The search for the body of poet, novelist and playwright Miguel de Cervantes could start in March or April now that the Madrid regional government has given its permission.
The project will search the convent Las Trinitarias in the Las Letras area of Madrid using ground radar to find cavities in the structure where the body of Cervantes and his wife may have been buried.
Cervantes was buried in the convent on 23 April 1616, the day after his death, although the remains were removed for safe keeping in 1673 during building at the convent and then returned later. However documents relating to the exact position of his bones were subsequently lost.
The radar technique is being used in the first stage, which will last two months, in order to find the possible location without damaging the convent. If it is proves successful then a second stage may be agreed.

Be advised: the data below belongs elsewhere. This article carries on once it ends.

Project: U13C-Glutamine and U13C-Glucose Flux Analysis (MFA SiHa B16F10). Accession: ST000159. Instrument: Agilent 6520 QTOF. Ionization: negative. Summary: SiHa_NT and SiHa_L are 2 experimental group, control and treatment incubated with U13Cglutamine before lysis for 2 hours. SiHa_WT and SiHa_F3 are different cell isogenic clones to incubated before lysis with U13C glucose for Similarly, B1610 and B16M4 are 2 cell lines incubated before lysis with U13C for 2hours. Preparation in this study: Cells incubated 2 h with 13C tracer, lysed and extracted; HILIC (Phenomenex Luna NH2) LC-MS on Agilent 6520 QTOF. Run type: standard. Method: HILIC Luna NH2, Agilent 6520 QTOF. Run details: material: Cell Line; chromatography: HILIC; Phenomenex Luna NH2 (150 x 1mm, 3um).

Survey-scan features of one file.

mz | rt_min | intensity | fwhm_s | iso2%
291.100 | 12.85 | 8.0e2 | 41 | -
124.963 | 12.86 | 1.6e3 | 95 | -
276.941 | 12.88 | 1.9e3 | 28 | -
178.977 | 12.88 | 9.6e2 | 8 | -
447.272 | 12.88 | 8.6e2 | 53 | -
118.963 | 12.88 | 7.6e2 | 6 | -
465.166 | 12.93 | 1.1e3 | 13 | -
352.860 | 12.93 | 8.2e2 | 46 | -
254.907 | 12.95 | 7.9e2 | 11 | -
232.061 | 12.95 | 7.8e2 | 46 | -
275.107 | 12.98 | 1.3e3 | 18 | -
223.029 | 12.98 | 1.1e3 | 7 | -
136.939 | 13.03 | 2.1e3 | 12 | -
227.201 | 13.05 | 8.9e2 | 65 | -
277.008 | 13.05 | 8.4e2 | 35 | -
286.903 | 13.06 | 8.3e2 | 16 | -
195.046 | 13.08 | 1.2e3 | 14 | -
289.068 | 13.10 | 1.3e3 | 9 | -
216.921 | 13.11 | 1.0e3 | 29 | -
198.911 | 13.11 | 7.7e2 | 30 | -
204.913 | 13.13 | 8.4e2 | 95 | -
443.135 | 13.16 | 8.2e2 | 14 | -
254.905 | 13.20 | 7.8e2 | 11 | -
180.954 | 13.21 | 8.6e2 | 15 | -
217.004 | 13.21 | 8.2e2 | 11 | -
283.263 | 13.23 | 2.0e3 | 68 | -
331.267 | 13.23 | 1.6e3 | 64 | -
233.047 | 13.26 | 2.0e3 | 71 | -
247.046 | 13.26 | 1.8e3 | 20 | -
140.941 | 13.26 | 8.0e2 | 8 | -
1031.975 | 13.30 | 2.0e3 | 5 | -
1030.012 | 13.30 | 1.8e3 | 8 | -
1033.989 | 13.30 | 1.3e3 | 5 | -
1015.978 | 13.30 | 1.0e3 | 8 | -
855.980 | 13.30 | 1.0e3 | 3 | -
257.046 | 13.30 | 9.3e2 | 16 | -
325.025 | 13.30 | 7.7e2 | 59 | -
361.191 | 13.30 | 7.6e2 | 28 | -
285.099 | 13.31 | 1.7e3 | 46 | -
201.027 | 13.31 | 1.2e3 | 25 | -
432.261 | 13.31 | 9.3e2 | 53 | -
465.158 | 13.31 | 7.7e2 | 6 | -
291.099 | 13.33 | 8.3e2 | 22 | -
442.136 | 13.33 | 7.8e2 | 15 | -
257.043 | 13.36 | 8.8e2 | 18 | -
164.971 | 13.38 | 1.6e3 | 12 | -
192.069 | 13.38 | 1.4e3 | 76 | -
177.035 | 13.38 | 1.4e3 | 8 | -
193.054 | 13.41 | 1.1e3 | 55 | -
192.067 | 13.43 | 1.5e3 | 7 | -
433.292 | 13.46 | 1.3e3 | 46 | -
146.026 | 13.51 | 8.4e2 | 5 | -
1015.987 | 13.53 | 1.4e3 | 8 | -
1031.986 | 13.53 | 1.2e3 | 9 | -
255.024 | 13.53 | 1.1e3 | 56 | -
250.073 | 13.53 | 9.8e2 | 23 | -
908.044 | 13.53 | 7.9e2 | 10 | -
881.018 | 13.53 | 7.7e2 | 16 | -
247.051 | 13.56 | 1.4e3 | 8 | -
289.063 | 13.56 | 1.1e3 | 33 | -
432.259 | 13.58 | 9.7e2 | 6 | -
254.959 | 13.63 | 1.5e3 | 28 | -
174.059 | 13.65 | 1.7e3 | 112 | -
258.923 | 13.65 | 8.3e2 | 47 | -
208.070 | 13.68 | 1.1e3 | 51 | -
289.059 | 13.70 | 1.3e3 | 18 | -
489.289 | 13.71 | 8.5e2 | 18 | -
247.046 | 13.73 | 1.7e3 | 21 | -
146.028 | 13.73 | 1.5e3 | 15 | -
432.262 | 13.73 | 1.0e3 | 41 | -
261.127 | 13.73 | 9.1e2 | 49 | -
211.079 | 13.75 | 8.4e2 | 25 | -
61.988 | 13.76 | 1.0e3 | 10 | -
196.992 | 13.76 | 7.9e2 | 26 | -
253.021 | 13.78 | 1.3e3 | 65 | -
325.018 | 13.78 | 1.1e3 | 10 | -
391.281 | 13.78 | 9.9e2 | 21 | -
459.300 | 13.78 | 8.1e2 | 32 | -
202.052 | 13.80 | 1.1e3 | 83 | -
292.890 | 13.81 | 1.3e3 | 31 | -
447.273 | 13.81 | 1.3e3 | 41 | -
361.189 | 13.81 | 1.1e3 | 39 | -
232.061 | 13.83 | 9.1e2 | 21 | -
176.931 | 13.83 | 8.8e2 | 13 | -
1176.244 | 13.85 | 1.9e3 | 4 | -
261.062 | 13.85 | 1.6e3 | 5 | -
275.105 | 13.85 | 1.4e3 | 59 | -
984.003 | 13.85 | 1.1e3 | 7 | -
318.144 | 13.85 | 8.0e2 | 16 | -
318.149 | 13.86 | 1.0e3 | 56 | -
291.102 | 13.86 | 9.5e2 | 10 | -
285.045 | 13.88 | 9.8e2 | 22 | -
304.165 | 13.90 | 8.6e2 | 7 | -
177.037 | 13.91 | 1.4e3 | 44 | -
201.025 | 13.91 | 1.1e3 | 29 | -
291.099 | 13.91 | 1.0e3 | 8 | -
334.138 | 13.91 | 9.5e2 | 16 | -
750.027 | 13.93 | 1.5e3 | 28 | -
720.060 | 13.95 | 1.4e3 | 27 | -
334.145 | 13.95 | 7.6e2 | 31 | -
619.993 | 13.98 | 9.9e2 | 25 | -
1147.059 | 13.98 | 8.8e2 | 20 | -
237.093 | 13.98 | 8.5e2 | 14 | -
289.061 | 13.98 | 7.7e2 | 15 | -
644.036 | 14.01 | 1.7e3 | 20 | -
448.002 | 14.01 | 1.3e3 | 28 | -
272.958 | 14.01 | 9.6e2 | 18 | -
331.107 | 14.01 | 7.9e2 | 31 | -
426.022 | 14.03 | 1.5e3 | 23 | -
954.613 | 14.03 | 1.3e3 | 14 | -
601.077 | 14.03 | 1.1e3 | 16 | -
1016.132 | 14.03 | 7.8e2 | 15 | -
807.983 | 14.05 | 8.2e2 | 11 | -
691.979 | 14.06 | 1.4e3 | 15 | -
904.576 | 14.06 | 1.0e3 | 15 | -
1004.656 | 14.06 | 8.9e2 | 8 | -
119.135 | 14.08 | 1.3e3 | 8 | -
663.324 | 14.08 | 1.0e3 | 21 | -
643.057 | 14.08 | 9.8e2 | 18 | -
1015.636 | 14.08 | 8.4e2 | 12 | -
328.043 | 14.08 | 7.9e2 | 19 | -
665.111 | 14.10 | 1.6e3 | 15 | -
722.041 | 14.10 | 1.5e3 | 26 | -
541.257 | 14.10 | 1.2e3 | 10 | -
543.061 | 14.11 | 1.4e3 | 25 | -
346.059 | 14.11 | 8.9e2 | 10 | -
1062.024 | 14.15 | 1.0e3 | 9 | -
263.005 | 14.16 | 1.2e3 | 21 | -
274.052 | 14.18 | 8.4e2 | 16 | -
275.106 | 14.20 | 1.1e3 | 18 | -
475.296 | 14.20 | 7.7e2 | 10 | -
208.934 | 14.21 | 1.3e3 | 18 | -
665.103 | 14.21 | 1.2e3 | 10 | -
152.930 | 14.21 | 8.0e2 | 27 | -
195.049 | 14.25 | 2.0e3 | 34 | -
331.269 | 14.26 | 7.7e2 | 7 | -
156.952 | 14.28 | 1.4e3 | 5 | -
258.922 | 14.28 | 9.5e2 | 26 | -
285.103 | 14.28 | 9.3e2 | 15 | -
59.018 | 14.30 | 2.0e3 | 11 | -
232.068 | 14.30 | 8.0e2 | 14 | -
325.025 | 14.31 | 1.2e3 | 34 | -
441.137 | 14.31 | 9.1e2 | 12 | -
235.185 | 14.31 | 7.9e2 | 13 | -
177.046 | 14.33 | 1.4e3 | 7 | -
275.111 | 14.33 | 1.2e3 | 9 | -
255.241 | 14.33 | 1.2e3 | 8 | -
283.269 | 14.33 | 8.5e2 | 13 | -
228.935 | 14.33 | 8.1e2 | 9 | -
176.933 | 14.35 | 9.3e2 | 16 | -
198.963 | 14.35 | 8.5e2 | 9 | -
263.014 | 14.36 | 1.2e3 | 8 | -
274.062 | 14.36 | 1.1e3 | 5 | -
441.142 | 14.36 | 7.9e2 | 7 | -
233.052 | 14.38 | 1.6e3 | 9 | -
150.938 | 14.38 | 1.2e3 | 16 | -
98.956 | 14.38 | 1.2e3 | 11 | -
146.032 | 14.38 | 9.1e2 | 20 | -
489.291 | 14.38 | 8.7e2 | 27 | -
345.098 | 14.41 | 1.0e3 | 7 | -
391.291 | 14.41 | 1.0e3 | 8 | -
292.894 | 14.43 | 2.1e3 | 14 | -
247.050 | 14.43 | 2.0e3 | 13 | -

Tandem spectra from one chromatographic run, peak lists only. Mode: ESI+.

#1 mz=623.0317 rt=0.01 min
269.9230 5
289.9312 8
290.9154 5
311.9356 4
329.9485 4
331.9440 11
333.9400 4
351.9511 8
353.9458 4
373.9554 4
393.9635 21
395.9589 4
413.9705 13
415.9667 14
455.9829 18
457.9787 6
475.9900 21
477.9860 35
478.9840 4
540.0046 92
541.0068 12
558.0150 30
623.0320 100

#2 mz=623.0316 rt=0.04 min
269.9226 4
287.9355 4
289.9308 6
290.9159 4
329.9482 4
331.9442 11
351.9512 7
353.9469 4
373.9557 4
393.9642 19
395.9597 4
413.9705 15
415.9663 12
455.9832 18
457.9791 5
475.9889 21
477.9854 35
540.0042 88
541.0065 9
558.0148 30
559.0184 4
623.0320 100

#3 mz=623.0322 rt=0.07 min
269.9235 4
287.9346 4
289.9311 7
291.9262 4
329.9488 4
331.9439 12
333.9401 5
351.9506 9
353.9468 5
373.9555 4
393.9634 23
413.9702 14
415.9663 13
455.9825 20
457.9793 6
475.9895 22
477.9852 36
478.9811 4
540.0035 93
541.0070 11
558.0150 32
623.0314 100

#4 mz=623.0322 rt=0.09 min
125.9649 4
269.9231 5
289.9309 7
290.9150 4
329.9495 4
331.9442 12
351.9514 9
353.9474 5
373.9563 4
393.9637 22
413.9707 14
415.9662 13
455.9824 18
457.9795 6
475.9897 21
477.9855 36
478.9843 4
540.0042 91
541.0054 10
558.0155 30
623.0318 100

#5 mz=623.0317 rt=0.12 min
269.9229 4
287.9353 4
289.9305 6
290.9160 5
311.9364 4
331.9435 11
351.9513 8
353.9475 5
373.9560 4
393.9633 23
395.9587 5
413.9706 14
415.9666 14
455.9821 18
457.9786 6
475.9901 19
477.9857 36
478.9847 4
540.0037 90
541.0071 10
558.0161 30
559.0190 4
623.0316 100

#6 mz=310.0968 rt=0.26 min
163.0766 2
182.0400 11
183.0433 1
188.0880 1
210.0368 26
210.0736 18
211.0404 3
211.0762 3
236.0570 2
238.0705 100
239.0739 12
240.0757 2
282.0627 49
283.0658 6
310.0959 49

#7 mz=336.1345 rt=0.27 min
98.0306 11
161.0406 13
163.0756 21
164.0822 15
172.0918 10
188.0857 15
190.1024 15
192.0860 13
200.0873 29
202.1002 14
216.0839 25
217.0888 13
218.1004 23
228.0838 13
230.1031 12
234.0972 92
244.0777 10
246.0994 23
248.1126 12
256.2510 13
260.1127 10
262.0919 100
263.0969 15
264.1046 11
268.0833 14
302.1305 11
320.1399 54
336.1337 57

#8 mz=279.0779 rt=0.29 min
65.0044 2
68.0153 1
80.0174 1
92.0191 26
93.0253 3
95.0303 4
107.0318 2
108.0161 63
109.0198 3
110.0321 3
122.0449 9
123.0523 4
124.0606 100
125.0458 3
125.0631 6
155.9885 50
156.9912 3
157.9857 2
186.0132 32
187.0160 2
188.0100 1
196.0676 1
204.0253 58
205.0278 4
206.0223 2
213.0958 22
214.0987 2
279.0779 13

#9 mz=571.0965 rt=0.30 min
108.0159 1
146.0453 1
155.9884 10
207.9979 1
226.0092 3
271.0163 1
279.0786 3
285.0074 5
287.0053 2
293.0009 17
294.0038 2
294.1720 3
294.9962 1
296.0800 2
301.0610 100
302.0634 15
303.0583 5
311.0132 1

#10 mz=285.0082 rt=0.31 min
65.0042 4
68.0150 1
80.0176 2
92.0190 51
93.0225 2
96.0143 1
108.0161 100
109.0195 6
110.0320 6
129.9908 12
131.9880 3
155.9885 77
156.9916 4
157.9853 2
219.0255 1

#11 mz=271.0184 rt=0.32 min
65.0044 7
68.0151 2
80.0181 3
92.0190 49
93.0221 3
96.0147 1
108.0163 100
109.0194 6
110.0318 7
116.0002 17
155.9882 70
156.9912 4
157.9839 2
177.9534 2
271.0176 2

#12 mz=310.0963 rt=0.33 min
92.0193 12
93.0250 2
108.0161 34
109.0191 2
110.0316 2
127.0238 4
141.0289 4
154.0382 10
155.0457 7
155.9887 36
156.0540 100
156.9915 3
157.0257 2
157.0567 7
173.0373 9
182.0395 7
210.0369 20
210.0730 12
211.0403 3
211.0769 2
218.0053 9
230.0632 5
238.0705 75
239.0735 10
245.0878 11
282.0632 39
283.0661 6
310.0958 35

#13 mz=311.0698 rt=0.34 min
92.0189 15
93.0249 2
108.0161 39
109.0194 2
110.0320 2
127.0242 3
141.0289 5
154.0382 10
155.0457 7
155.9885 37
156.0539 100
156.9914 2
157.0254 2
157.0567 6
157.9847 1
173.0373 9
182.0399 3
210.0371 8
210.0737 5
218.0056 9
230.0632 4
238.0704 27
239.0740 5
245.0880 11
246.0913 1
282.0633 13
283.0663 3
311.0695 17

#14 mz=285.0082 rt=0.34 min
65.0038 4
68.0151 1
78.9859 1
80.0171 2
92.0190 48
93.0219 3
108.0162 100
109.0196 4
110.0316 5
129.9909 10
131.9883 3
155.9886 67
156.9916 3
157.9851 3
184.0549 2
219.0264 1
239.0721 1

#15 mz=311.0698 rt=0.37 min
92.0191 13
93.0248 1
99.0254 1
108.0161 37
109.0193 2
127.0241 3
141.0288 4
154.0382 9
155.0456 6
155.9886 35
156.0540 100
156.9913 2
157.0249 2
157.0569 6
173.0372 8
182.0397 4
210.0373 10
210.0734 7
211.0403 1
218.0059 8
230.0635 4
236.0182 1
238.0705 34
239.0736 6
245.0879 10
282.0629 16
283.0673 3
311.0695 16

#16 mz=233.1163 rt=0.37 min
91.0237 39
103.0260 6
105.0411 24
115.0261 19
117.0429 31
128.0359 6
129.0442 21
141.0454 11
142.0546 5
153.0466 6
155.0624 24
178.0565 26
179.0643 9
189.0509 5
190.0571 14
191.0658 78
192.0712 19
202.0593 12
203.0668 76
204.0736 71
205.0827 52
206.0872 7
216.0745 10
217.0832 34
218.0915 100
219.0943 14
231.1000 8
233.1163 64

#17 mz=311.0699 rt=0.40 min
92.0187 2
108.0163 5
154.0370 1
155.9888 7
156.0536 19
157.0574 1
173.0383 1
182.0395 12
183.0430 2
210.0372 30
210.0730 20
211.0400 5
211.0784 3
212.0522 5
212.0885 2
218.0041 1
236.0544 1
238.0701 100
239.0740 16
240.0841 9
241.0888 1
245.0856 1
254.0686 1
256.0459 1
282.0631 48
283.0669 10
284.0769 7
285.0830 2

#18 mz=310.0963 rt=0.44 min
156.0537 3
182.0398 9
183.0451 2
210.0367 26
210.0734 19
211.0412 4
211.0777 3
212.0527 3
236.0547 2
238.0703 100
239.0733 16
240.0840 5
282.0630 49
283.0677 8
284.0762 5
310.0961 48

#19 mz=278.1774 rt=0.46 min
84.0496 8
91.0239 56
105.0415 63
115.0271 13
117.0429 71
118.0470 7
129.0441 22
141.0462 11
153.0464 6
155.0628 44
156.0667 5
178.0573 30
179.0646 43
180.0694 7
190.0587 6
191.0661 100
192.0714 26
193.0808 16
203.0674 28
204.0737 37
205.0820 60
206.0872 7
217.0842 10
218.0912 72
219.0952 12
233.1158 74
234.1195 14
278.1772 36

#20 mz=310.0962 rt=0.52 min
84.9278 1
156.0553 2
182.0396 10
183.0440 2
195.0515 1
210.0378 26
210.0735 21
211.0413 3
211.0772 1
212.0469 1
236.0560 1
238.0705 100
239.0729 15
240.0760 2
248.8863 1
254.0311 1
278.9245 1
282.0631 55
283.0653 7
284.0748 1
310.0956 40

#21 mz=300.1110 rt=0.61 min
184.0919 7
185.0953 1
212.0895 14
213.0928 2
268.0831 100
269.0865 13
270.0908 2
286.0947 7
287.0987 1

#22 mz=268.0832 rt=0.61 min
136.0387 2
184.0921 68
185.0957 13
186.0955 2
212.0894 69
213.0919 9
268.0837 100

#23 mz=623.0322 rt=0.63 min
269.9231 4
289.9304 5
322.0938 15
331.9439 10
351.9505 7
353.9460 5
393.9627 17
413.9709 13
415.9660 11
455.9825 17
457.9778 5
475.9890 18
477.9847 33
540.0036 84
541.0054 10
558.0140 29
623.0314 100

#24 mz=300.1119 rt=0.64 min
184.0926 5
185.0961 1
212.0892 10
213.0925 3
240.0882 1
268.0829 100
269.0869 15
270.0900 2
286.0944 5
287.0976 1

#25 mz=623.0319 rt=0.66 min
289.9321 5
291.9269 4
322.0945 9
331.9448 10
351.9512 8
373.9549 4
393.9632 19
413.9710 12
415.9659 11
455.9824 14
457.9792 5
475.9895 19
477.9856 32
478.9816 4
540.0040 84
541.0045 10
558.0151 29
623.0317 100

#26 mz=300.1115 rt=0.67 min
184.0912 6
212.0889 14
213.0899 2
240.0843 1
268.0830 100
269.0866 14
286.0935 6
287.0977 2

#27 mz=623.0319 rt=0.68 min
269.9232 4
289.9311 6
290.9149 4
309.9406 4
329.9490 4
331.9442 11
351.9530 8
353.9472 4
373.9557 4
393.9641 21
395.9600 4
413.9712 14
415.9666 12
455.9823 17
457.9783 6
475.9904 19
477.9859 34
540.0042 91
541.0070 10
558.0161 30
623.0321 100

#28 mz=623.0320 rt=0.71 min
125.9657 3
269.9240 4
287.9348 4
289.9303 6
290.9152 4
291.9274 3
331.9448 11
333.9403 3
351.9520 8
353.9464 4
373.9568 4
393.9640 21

It is thought that the body of Cervantes would be easy to identify because of wounds – two to the chest and one to his left arm – that Cervantes suffering during the battle of Lepanto in 1571 when he was fighting with the Spanish navy marines. Cervantes lived in Rome for a year in 1569 in the service of a Spanish cardinal before he enlisted with the Spanish navy marines in Naples, then under Spanish rule.
Cervantes was probably living in the neighbourhood of the convent in Madrid when he died but his connection with the Trinitarian order went back several decades, to when he was ransomed by the Trinitarians in 1575 after five years in bondage to Algerian corsairs. The founding intention of the order was the ransom of Christians captured by non-Christians. It is also thought that his daughter, Isabella, was a member of the convent at the time.
The first part of Cervantes’ major work Don Quixote was published in 1605 and the second part in 1615 less than a year before his death.